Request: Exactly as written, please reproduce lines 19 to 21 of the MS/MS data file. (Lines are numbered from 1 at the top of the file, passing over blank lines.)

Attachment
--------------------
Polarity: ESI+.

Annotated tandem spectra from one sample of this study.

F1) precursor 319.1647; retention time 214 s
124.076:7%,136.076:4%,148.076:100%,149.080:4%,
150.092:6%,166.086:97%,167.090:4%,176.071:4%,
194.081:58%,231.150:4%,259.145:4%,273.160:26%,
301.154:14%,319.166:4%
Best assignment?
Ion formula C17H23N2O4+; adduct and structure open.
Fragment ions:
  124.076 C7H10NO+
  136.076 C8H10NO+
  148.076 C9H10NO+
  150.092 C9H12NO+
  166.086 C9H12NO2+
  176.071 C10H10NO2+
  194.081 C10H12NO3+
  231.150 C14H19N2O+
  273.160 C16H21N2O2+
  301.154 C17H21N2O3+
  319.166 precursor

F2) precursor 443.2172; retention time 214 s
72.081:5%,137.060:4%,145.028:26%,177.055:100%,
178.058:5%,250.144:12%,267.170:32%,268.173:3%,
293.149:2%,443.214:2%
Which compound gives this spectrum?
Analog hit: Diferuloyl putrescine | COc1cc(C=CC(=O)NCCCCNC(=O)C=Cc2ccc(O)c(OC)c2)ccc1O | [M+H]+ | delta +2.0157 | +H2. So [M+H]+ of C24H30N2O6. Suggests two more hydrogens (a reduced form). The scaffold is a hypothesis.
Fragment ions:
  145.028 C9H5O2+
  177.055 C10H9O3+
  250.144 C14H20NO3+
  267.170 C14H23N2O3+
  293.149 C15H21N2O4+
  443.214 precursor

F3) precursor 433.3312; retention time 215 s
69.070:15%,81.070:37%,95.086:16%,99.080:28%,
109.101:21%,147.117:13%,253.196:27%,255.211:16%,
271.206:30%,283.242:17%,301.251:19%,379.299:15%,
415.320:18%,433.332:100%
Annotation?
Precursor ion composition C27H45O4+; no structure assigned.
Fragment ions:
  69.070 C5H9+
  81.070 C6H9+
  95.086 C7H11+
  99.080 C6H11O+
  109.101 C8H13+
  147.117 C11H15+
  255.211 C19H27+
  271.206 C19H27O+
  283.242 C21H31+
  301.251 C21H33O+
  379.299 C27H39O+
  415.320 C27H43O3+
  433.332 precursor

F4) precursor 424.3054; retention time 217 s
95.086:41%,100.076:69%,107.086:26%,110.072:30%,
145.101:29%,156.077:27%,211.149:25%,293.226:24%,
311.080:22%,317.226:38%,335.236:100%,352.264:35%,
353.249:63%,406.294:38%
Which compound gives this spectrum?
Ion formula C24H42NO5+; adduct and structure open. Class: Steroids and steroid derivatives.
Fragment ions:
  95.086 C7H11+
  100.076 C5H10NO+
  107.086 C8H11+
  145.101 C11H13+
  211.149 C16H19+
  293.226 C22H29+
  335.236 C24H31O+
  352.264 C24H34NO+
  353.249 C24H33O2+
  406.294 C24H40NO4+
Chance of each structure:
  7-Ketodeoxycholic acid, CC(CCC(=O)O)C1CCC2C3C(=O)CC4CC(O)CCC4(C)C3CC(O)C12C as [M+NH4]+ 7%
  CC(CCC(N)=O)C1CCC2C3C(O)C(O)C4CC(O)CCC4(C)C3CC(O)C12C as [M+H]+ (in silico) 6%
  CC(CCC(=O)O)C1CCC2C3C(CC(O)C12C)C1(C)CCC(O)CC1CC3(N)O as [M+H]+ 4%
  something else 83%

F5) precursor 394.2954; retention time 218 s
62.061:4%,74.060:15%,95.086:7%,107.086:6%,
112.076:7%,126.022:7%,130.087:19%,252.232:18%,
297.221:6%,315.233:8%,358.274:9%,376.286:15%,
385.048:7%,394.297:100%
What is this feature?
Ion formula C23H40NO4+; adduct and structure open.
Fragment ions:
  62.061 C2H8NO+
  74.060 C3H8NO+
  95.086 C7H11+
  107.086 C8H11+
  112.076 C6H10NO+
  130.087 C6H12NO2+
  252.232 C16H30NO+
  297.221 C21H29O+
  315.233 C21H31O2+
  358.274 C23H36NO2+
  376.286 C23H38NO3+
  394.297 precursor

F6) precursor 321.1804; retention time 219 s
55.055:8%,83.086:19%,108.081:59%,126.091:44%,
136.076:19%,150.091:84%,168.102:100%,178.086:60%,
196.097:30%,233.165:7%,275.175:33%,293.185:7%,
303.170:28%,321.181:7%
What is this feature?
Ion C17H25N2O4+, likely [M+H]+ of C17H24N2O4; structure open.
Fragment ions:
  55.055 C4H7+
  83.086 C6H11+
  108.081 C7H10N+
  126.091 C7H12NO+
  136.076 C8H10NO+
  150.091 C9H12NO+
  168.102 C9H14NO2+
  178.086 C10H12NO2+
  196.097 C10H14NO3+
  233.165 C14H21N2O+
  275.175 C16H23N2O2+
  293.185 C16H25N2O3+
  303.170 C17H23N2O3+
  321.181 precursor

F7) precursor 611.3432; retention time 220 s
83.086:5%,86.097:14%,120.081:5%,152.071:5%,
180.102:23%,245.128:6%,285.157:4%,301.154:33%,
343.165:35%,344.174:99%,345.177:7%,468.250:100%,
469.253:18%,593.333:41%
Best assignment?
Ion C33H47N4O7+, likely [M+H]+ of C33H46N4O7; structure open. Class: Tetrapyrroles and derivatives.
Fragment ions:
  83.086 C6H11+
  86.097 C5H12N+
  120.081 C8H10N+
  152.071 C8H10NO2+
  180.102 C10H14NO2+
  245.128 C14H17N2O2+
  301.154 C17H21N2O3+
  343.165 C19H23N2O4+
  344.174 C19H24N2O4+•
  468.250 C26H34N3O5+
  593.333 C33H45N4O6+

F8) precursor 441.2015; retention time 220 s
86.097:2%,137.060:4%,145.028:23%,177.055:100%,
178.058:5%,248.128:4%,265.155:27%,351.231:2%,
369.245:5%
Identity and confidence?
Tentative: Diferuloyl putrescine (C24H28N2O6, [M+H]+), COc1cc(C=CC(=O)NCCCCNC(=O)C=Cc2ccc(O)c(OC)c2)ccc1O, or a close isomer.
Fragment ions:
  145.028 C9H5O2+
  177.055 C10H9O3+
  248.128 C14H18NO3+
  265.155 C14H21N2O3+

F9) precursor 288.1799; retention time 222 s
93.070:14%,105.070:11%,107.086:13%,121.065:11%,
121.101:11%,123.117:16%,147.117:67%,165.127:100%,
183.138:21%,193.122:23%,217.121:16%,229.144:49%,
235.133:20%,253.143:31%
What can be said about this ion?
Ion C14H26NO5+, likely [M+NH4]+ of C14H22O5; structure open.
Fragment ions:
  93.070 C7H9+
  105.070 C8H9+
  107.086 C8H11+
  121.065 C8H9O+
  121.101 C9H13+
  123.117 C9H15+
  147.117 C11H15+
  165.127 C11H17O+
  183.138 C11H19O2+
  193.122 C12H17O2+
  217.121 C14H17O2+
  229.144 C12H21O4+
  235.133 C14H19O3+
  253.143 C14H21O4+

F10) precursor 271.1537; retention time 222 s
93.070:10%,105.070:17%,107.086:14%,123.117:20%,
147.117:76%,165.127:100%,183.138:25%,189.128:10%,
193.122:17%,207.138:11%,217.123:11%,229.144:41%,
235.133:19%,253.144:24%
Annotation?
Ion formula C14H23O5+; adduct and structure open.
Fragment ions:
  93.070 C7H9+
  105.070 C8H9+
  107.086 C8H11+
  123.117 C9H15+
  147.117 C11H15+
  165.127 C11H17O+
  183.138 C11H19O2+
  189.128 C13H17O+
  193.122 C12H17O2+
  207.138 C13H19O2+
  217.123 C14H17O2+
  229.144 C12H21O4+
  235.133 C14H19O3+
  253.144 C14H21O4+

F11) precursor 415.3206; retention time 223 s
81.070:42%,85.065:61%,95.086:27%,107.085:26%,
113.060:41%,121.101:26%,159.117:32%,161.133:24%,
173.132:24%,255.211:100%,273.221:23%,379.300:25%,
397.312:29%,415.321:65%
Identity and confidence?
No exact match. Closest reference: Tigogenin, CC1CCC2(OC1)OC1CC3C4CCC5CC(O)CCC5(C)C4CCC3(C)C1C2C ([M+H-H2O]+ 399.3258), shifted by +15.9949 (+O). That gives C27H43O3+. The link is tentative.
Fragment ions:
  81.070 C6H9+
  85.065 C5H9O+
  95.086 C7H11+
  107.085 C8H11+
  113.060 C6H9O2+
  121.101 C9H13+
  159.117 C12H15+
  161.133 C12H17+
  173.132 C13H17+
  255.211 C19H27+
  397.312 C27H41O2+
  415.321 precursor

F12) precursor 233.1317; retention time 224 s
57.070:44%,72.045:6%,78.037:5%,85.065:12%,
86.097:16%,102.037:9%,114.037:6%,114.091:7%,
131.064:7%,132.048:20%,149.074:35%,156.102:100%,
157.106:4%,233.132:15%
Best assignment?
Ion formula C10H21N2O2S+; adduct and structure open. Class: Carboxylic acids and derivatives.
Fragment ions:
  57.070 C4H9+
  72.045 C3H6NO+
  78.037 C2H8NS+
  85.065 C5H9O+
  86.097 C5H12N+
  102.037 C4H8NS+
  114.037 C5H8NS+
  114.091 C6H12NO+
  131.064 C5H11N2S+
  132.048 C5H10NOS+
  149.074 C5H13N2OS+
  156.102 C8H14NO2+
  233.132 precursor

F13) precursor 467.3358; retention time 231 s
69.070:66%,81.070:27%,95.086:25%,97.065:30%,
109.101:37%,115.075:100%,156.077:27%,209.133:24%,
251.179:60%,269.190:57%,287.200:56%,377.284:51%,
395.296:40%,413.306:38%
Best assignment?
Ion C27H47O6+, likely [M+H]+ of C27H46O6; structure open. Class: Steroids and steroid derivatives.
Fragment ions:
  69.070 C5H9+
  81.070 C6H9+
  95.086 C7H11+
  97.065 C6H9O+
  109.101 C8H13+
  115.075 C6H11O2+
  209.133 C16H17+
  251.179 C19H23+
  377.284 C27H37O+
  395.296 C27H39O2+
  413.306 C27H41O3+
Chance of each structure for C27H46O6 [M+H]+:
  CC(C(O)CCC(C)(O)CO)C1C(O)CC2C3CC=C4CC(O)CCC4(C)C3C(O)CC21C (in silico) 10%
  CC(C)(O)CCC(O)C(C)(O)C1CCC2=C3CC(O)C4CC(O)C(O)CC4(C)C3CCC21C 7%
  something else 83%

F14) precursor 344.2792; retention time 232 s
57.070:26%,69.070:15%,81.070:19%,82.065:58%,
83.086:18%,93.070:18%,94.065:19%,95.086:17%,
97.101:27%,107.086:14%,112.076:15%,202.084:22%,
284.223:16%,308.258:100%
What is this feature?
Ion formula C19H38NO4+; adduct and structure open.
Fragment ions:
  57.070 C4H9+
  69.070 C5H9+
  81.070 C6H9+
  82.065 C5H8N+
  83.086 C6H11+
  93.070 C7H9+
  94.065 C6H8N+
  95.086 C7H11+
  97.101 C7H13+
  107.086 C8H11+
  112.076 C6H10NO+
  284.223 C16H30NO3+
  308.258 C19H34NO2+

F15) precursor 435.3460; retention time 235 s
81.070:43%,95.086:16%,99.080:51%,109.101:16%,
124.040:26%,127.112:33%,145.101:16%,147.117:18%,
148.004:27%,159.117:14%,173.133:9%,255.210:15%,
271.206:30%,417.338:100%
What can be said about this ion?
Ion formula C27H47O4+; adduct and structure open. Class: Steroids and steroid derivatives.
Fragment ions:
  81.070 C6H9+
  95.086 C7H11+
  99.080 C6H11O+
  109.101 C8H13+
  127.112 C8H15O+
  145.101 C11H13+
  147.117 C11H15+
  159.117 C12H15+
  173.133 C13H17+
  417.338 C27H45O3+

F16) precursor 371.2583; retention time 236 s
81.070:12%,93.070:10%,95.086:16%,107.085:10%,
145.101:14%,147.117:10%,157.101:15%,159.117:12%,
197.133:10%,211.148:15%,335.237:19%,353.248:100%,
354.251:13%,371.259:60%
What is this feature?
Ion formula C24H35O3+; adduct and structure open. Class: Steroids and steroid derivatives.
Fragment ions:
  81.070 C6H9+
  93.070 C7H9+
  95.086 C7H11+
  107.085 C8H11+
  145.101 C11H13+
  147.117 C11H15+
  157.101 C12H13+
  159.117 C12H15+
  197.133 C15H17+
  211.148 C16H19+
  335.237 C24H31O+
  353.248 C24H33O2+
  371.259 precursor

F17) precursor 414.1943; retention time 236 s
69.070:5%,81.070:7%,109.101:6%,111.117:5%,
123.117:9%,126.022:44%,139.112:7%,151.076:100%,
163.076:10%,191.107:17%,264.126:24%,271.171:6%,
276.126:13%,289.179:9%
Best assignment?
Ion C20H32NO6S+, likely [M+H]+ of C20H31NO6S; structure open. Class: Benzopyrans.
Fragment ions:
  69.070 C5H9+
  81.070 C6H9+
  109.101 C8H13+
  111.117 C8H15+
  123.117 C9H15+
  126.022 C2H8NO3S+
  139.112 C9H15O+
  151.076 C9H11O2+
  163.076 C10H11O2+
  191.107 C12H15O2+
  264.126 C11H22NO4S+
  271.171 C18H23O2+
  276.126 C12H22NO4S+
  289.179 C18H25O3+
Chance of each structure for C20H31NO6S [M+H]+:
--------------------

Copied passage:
  273.160 C16H21N2O2+
  301.154 C17H21N2O3+
  319.166 precursor